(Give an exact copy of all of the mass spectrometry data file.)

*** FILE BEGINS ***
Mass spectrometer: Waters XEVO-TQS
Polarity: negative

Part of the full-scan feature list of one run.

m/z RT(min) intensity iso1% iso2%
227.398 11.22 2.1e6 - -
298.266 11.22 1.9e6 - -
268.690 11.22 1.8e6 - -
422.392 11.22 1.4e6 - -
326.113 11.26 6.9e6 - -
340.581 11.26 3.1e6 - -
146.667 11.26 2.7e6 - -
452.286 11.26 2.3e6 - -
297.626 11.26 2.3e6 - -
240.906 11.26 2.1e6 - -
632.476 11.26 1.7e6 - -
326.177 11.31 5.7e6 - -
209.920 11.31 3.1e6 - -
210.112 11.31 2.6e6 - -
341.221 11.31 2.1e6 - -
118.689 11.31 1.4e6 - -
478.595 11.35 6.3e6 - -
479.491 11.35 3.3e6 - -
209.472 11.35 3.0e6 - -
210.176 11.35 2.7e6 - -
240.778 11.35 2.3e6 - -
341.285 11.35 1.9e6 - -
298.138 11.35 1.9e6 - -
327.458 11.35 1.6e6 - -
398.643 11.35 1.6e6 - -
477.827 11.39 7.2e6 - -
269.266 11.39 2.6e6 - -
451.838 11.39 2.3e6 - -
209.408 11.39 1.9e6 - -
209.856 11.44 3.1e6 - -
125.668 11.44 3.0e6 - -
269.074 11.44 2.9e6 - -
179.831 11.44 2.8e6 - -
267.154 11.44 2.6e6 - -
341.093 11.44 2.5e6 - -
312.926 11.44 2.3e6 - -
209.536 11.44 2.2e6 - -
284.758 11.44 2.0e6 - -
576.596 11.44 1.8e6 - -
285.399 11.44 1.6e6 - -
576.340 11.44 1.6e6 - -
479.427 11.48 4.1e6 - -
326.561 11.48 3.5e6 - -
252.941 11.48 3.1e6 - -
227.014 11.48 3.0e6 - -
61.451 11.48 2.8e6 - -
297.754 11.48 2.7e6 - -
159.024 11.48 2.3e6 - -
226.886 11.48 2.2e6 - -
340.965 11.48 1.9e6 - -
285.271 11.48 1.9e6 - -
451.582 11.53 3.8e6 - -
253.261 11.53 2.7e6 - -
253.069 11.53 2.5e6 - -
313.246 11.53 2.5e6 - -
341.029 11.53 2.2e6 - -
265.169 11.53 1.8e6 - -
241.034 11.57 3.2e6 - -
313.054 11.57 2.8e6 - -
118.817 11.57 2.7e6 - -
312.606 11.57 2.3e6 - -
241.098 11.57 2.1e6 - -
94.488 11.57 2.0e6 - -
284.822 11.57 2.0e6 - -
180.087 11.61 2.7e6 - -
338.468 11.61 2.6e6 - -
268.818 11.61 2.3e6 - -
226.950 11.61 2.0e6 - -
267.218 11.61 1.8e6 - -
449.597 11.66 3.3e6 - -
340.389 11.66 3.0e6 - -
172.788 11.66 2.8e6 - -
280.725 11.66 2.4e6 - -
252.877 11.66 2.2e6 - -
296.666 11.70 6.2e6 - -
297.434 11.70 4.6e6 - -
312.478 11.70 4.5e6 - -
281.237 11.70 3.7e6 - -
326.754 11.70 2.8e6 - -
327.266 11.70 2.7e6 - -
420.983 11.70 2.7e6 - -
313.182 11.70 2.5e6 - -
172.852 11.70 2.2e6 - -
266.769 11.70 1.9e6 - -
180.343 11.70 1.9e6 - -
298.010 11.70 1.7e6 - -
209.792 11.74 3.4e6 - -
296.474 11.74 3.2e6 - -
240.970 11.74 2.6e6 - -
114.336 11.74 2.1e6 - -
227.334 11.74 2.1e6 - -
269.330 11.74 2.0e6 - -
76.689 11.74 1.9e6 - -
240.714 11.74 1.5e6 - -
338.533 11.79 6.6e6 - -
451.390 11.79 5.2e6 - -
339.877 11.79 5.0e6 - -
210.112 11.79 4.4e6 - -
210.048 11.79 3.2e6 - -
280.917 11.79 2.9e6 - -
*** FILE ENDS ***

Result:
Mass spectrometer: Waters XEVO-TQS
Polarity: negative

Part of the full-scan feature list of one run.

m/z RT(min) intensity iso1% iso2%
227.398 11.22 2.1e6 - -
298.266 11.22 1.9e6 - -
268.690 11.22 1.8e6 - -
422.392 11.22 1.4e6 - -
326.113 11.26 6.9e6 - -
340.581 11.26 3.1e6 - -
146.667 11.26 2.7e6 - -
452.286 11.26 2.3e6 - -
297.626 11.26 2.3e6 - -
240.906 11.26 2.1e6 - -
632.476 11.26 1.7e6 - -
326.177 11.31 5.7e6 - -
209.920 11.31 3.1e6 - -
210.112 11.31 2.6e6 - -
341.221 11.31 2.1e6 - -
118.689 11.31 1.4e6 - -
478.595 11.35 6.3e6 - -
479.491 11.35 3.3e6 - -
209.472 11.35 3.0e6 - -
210.176 11.35 2.7e6 - -
240.778 11.35 2.3e6 - -
341.285 11.35 1.9e6 - -
298.138 11.35 1.9e6 - -
327.458 11.35 1.6e6 - -
398.643 11.35 1.6e6 - -
477.827 11.39 7.2e6 - -
269.266 11.39 2.6e6 - -
451.838 11.39 2.3e6 - -
209.408 11.39 1.9e6 - -
209.856 11.44 3.1e6 - -
125.668 11.44 3.0e6 - -
269.074 11.44 2.9e6 - -
179.831 11.44 2.8e6 - -
267.154 11.44 2.6e6 - -
341.093 11.44 2.5e6 - -
312.926 11.44 2.3e6 - -
209.536 11.44 2.2e6 - -
284.758 11.44 2.0e6 - -
576.596 11.44 1.8e6 - -
285.399 11.44 1.6e6 - -
576.340 11.44 1.6e6 - -
479.427 11.48 4.1e6 - -
326.561 11.48 3.5e6 - -
252.941 11.48 3.1e6 - -
227.014 11.48 3.0e6 - -
61.451 11.48 2.8e6 - -
297.754 11.48 2.7e6 - -
159.024 11.48 2.3e6 - -
226.886 11.48 2.2e6 - -
340.965 11.48 1.9e6 - -
285.271 11.48 1.9e6 - -
451.582 11.53 3.8e6 - -
253.261 11.53 2.7e6 - -
253.069 11.53 2.5e6 - -
313.246 11.53 2.5e6 - -
341.029 11.53 2.2e6 - -
265.169 11.53 1.8e6 - -
241.034 11.57 3.2e6 - -
313.054 11.57 2.8e6 - -
118.817 11.57 2.7e6 - -
312.606 11.57 2.3e6 - -
241.098 11.57 2.1e6 - -
94.488 11.57 2.0e6 - -
284.822 11.57 2.0e6 - -
180.087 11.61 2.7e6 - -
338.468 11.61 2.6e6 - -
268.818 11.61 2.3e6 - -
226.950 11.61 2.0e6 - -
267.218 11.61 1.8e6 - -
449.597 11.66 3.3e6 - -
340.389 11.66 3.0e6 - -
172.788 11.66 2.8e6 - -
280.725 11.66 2.4e6 - -
252.877 11.66 2.2e6 - -
296.666 11.70 6.2e6 - -
297.434 11.70 4.6e6 - -
312.478 11.70 4.5e6 - -
281.237 11.70 3.7e6 - -
326.754 11.70 2.8e6 - -
327.266 11.70 2.7e6 - -
420.983 11.70 2.7e6 - -
313.182 11.70 2.5e6 - -
172.852 11.70 2.2e6 - -
266.769 11.70 1.9e6 - -
180.343 11.70 1.9e6 - -
298.010 11.70 1.7e6 - -
209.792 11.74 3.4e6 - -
296.474 11.74 3.2e6 - -
240.970 11.74 2.6e6 - -
114.336 11.74 2.1e6 - -
227.334 11.74 2.1e6 - -
269.330 11.74 2.0e6 - -
76.689 11.74 1.9e6 - -
240.714 11.74 1.5e6 - -
338.533 11.79 6.6e6 - -
451.390 11.79 5.2e6 - -
339.877 11.79 5.0e6 - -
210.112 11.79 4.4e6 - -
210.048 11.79 3.2e6 - -
280.917 11.79 2.9e6 - -